FDA panel backs approval of canagliflozin for type 2 diabetes



SILVER SPRING, MD. – The majority of a Food and Drug Administration advisory panel supported the approval of canagliflozin for the treatment of type 2 diabetes with caveats, including precautions about its use in patients with moderately impaired renal function and recommendations to continue to evaluate cardiovascular safety after approval.

At a meeting on Jan. 10, FDA’s Endocrinologic and Metabolic Drugs Advisory voted 10-5 to recommend approval of the selective sodium glucose cotransporter 2 (SGLT2) inhibitor for treating type 2 diabetes, based on the available safety and efficacy data on canagliflozin, which blocks the reabsorption of glucose by the kidney, increasing glucose excretion and lowering blood glucose levels.

The proposed indication is as an adjunct to diet and exercise to improve glycemic control in adults with type 2 diabetes, taken by mouth at a dose of 100 mg or 300 mg once a day, before the first meal of the day. If approved, the drug would be the first SGLT2 inhibitor to be approved by the FDA. Primarily expressed by the kidney, SGLT2 is responsible for the majority of renal glucose reabsorption.

The manufacturer, Janssen Pharmaceuticals, submitted the results of nine phase III international studies in almost 10,300 patients with type 2 diabetes, comparing the drug with placebo or active controls, as monotherapy and as add-on therapy to other antihyperglycemic drugs; and the interim results of a cardiovascular outcomes study, required by the FDA for all new type 2 diabetes drugs. In the outcomes study, there was an imbalance in the rate of major adverse cardiovascular events (mostly strokes), with more cases among the canagliflozin-treated patients in the first 30 days, but the risk dropped after 30 days to below the threshold – a hazard ratio of 1.8 – set by the FDA as an acceptable CV risk for a new type 2 diabetes treatment.

Panelists voting on both sides noted that the risk-benefit profile was less clear-cut in patients with impaired renal function, since canagliflozin was less effective and was associated with more adverse events as renal function decreased. Those voting in favor of approval said that, although they were uncertain about the imbalance in CV events during the first 30 days of treatment, they were reassured by the available data available so far. In another vote, 8 of the 15 panel members, including several who supported approval, said they still had concerns about whether the risk had been excluded for the drug and agreed that more data were needed.

Other safety issues that panelists said should be monitored after approval included the potential long-term effects of the dose dependent increase in LDL cholesterol associated with canagliflozin treatment, and the impact of treatment on bone density and fractures. In the studies, there were more fractures among patients treated with canagliflozin – mostly low trauma upper limb fracture, but the difference was not statistically significant.

The panel chair, Dr. Abraham Thomas, the head of the division of endocrinology, diabetes, bone, and mineral disorders at Henry Ford Hospital in Detroit, voted in favor of approval, citing the "definite benefits" of the drug, but added that he, like other panelists, still had concerns regarding safety. More data are needed to determine whether the increase in adverse cardiovascular outcomes –stroke in particular – is a real issue or "a red herring," he said. Once approved, long-term follow-up of safety issues such as the effects of treatment on cardiovascular risk and bone should be evaluated in long-term registry studies, since they can be difficult to identify in clinical trials, he added.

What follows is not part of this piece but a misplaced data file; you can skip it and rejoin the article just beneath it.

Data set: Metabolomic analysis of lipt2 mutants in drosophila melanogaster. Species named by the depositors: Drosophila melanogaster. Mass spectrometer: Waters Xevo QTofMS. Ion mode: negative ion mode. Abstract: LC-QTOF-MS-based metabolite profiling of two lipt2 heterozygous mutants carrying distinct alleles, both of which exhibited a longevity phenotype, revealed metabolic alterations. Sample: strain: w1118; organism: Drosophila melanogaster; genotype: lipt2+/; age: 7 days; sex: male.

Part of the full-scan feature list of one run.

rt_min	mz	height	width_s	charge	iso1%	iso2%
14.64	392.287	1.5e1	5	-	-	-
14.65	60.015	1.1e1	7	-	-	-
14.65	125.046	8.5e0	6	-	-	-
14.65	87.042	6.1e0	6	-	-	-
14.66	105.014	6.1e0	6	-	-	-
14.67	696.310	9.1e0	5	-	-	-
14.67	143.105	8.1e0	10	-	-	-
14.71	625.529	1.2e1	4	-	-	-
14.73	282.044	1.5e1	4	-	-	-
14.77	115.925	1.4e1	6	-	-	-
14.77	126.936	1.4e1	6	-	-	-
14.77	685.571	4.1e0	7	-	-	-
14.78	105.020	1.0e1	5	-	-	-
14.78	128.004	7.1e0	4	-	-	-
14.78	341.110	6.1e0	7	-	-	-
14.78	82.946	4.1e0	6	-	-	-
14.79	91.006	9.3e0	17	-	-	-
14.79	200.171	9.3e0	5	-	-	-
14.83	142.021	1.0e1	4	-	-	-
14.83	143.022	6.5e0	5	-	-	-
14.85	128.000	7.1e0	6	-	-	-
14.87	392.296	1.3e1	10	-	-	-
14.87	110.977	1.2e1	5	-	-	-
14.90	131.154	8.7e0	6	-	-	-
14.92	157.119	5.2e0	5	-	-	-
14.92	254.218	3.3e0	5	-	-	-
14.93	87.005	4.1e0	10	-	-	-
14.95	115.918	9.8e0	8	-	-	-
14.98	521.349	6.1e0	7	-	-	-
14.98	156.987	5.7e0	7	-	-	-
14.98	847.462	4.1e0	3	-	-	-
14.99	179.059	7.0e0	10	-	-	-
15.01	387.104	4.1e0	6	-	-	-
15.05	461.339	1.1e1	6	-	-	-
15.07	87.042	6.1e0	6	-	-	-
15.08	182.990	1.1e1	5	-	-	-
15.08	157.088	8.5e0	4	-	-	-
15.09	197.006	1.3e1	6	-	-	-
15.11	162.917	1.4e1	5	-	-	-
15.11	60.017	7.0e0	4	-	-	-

Voting against approval, Dr. William Knowler, chief of the diabetes epidemiology and clinical research section at the Phoenix branch of the National Institute of Diabetes and Digestive and Kidney Diseases, said that he would support approval of the drug as an add-on therapy but not as an initial treatment because there were no data comparing canagliflozin to metformin, the standard initial therapy recommended by American Diabetes Association/European Association for the Study of Diabetes treatment guidelines. "I think the drug would be acceptable as add-on therapy for some patients, but for a general indication including monotherapy, I cannot recommend it," he said.

Cardiologist William Hiatt, professor of medicine at the University of Colorado, Denver, said that he voted against approval because the cardiovascular risks had not been fully evaluated and that his residual concerns about safety could be resolved once the cardiovascular outcomes study was completed.

In the phase III studies, treatment with canagliflozin resulted in significant improvements in glycemic control, based on the primary endpoint, changes in hemoglobin A1c from baseline to the end of the study, with sustained responses over 52 weeks and a large proportion of patients achieving glycemic goals, according to Janssen. Treatment in patients with renal impairment was also associated with reductions in HbA1c, which were of less magnitude than the reductions seen in patients with normal kidney function. Other favorable effects associated with canagliflozin included decreased body weight and reductions in systolic blood pressure.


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